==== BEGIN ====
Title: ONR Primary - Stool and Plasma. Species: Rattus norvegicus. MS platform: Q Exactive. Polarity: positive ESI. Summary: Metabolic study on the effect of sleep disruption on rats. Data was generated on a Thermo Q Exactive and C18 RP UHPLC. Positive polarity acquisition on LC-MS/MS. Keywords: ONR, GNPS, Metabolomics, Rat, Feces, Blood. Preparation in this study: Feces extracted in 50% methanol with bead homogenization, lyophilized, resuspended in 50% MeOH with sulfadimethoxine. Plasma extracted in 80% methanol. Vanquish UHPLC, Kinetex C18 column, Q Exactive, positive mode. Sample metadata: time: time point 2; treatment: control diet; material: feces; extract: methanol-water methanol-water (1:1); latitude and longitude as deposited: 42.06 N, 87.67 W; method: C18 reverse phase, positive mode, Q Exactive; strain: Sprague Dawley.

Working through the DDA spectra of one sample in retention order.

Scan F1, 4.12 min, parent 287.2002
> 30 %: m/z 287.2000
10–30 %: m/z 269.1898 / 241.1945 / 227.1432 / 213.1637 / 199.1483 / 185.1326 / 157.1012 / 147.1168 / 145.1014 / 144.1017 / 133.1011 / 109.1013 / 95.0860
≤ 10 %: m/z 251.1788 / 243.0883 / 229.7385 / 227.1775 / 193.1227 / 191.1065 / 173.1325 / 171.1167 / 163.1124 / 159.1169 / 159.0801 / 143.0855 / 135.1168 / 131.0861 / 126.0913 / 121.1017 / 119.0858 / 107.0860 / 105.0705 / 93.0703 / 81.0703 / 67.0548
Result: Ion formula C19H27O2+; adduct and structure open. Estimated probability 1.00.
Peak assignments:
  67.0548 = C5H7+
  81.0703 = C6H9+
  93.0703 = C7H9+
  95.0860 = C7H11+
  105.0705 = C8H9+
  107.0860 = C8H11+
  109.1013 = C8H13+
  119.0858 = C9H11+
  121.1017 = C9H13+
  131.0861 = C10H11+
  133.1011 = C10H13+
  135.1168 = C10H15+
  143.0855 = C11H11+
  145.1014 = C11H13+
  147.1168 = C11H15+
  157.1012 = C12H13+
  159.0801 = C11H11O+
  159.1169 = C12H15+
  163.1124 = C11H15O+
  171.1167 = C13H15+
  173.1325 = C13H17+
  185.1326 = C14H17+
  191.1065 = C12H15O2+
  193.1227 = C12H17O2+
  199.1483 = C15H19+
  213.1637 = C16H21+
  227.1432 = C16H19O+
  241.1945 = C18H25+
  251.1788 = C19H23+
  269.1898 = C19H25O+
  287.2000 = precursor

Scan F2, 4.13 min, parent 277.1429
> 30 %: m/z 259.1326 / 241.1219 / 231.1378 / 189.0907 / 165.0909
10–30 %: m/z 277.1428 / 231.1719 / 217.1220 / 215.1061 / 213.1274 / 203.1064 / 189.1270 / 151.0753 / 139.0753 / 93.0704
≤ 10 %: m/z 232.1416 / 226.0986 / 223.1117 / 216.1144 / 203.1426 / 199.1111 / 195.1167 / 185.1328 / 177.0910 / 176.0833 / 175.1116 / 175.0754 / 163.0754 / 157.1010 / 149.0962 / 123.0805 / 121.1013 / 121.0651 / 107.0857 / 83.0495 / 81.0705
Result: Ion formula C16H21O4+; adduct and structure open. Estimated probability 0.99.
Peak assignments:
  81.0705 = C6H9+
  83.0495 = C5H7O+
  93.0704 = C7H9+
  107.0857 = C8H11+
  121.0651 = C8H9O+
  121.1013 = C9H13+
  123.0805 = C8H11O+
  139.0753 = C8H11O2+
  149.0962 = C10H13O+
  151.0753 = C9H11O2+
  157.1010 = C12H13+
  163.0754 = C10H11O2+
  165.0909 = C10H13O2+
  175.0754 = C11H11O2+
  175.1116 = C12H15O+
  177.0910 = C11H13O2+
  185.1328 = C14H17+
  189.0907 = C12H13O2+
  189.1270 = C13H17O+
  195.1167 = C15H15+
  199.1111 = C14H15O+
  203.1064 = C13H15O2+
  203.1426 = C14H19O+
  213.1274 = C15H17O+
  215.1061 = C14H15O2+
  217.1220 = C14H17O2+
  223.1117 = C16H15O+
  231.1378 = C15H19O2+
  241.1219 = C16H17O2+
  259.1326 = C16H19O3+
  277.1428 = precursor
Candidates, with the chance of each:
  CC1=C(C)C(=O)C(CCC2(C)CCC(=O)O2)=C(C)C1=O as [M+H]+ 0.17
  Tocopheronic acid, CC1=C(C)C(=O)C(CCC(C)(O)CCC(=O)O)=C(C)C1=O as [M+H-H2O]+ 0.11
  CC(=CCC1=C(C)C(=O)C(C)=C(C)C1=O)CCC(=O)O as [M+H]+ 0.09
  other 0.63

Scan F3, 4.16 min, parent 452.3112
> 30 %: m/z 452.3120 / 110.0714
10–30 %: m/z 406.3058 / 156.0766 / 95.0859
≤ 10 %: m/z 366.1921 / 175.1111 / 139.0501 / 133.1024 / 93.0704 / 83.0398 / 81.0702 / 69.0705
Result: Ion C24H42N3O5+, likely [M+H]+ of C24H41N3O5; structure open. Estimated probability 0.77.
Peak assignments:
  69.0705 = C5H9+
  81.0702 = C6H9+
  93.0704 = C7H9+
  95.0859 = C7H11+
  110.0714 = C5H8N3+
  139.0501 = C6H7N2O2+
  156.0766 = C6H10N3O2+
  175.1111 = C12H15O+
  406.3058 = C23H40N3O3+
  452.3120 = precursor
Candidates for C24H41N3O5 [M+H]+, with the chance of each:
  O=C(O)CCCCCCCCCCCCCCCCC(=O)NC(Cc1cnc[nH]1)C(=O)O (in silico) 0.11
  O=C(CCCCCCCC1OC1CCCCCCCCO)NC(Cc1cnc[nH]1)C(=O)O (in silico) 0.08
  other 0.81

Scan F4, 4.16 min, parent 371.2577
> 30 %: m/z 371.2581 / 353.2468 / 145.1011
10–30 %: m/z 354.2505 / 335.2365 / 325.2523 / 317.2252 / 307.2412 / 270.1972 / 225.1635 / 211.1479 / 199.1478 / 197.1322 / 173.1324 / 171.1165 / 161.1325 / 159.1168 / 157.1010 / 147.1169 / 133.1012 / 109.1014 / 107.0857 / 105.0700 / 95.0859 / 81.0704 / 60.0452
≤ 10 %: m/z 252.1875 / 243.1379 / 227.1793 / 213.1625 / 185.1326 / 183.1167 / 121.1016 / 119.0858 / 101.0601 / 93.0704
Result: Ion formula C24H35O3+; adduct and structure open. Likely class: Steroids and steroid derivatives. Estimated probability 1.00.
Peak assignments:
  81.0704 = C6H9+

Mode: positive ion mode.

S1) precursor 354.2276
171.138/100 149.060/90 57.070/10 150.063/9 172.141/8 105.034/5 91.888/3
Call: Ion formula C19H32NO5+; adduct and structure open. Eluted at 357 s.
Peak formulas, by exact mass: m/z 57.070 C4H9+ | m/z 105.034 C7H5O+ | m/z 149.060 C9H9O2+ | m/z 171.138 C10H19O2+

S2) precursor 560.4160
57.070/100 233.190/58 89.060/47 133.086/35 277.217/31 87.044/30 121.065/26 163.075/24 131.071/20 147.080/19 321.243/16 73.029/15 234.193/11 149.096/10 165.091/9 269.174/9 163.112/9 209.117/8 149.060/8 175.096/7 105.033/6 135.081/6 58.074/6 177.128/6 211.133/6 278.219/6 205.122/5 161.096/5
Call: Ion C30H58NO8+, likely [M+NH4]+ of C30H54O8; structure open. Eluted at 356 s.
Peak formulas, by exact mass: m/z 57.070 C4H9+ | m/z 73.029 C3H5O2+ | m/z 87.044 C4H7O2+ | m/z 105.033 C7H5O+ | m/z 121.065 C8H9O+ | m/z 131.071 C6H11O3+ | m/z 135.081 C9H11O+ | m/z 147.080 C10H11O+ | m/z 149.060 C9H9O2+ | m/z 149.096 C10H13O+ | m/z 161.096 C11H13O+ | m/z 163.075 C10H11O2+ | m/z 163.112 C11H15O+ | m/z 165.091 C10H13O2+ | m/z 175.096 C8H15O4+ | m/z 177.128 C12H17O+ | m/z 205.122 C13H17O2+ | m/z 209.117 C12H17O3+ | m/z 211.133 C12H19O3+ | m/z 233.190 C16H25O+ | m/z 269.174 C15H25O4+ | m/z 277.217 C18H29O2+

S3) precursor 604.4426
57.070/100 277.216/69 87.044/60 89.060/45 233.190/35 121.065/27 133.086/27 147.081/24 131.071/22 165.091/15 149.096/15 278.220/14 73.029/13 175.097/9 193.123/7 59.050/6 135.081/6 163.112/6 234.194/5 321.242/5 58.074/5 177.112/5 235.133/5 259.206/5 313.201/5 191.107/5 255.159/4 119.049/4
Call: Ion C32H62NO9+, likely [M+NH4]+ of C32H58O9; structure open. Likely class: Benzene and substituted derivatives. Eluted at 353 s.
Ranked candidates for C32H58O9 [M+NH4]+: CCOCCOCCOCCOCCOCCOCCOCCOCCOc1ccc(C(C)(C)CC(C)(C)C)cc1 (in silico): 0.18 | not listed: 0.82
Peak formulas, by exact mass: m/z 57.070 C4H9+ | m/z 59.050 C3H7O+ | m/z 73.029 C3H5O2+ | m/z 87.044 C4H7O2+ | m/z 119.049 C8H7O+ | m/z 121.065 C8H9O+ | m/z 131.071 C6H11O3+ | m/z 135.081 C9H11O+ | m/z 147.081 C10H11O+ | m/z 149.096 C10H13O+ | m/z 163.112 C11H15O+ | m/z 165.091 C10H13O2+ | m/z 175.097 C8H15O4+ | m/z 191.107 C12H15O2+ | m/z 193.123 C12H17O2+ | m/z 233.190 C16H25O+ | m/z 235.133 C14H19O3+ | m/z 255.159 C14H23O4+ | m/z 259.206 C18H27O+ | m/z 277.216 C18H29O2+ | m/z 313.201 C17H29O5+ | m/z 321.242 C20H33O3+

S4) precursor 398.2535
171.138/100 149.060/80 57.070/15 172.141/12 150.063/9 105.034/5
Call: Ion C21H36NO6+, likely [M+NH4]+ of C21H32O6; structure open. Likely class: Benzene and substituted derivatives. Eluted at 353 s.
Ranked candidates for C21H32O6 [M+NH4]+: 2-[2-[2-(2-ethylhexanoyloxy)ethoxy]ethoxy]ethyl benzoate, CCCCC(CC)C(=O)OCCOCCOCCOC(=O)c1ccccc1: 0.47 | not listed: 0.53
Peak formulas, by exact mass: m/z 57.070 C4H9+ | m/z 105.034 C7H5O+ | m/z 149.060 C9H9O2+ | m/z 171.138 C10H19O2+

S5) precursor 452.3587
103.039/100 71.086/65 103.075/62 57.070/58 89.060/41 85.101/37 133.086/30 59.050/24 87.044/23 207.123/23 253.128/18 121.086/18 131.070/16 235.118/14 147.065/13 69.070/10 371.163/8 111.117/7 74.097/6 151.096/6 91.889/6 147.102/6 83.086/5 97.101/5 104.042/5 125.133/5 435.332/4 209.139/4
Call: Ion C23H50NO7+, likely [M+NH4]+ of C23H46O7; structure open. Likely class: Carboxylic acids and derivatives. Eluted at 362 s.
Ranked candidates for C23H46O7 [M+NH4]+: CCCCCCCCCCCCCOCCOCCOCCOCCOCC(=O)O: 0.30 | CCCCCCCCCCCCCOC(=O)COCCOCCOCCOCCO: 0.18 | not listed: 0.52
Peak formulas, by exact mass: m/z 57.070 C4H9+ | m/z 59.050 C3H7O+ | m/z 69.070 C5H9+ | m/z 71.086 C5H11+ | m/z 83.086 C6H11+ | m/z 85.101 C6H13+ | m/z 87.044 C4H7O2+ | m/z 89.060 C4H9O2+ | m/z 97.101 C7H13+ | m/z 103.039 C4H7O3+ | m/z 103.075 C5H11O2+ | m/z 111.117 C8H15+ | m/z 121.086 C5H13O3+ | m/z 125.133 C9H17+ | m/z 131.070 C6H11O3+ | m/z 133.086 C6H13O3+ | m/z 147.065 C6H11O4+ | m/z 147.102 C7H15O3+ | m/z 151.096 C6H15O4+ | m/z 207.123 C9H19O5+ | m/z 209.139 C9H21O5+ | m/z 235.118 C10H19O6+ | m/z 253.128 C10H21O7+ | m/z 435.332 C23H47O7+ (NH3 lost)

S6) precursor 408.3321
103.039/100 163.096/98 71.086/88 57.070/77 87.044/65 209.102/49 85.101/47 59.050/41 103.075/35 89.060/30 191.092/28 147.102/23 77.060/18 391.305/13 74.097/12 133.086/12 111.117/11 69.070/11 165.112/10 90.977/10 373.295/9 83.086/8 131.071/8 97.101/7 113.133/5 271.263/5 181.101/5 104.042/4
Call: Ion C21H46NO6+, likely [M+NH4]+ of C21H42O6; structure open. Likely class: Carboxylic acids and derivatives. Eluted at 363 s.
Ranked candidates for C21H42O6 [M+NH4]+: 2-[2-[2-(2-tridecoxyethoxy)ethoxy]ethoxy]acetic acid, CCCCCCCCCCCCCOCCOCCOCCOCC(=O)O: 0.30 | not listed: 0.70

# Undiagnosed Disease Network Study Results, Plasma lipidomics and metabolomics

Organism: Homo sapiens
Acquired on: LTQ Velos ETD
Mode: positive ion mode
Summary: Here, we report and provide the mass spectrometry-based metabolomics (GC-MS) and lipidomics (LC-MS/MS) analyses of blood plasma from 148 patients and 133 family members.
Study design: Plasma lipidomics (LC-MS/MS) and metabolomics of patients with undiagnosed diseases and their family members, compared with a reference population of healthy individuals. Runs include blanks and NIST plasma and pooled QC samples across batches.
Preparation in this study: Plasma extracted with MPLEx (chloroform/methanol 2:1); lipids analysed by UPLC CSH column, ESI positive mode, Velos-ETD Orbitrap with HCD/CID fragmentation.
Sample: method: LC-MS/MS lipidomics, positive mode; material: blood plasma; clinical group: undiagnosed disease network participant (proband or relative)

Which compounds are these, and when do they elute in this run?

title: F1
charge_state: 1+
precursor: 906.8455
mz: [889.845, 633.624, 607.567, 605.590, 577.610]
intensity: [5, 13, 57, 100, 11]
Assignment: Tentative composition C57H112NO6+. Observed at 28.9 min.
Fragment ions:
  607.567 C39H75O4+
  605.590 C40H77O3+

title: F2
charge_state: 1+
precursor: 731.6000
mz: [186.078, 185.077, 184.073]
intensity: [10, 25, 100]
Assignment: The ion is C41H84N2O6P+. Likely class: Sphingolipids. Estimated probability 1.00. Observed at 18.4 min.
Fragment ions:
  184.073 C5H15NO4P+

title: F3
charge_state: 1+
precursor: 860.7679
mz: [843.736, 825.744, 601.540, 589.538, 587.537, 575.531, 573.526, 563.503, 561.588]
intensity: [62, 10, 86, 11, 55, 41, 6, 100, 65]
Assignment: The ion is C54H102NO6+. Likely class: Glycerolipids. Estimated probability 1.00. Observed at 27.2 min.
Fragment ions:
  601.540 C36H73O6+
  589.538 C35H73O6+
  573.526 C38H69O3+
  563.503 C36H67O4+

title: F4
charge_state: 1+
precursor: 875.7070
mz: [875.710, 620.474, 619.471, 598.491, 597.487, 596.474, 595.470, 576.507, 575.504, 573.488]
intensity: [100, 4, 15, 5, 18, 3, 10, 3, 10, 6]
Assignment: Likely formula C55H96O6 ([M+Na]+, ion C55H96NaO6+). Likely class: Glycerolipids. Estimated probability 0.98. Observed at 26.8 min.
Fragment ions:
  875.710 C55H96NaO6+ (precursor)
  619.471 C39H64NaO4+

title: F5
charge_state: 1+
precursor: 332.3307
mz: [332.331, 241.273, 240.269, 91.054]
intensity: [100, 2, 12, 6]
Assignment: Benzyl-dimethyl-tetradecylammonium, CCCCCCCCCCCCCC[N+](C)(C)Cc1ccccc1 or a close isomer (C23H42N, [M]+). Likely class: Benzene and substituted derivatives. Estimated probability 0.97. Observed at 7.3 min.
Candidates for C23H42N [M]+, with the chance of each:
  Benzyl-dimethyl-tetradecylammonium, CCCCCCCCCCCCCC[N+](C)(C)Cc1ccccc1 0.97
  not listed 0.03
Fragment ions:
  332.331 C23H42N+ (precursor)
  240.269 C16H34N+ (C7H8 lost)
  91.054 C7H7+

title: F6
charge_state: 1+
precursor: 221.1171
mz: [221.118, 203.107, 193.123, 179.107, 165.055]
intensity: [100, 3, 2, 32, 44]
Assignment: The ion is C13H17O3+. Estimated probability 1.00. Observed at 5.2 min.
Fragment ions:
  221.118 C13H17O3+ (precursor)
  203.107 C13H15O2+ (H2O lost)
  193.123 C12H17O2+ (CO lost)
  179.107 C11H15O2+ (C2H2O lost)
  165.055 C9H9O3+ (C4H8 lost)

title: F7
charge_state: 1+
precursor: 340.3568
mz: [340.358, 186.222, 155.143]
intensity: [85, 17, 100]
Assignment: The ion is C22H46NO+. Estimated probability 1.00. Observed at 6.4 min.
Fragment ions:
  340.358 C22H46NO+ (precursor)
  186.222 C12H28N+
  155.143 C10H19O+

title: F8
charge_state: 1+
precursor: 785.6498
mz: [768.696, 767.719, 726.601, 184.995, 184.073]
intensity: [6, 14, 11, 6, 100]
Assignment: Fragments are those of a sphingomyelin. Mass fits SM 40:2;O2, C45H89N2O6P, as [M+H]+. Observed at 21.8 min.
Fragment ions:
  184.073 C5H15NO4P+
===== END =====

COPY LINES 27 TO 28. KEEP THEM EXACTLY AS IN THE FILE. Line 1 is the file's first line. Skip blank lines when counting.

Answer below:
  163.1124 = C11H15O+
  171.1167 = C13H15+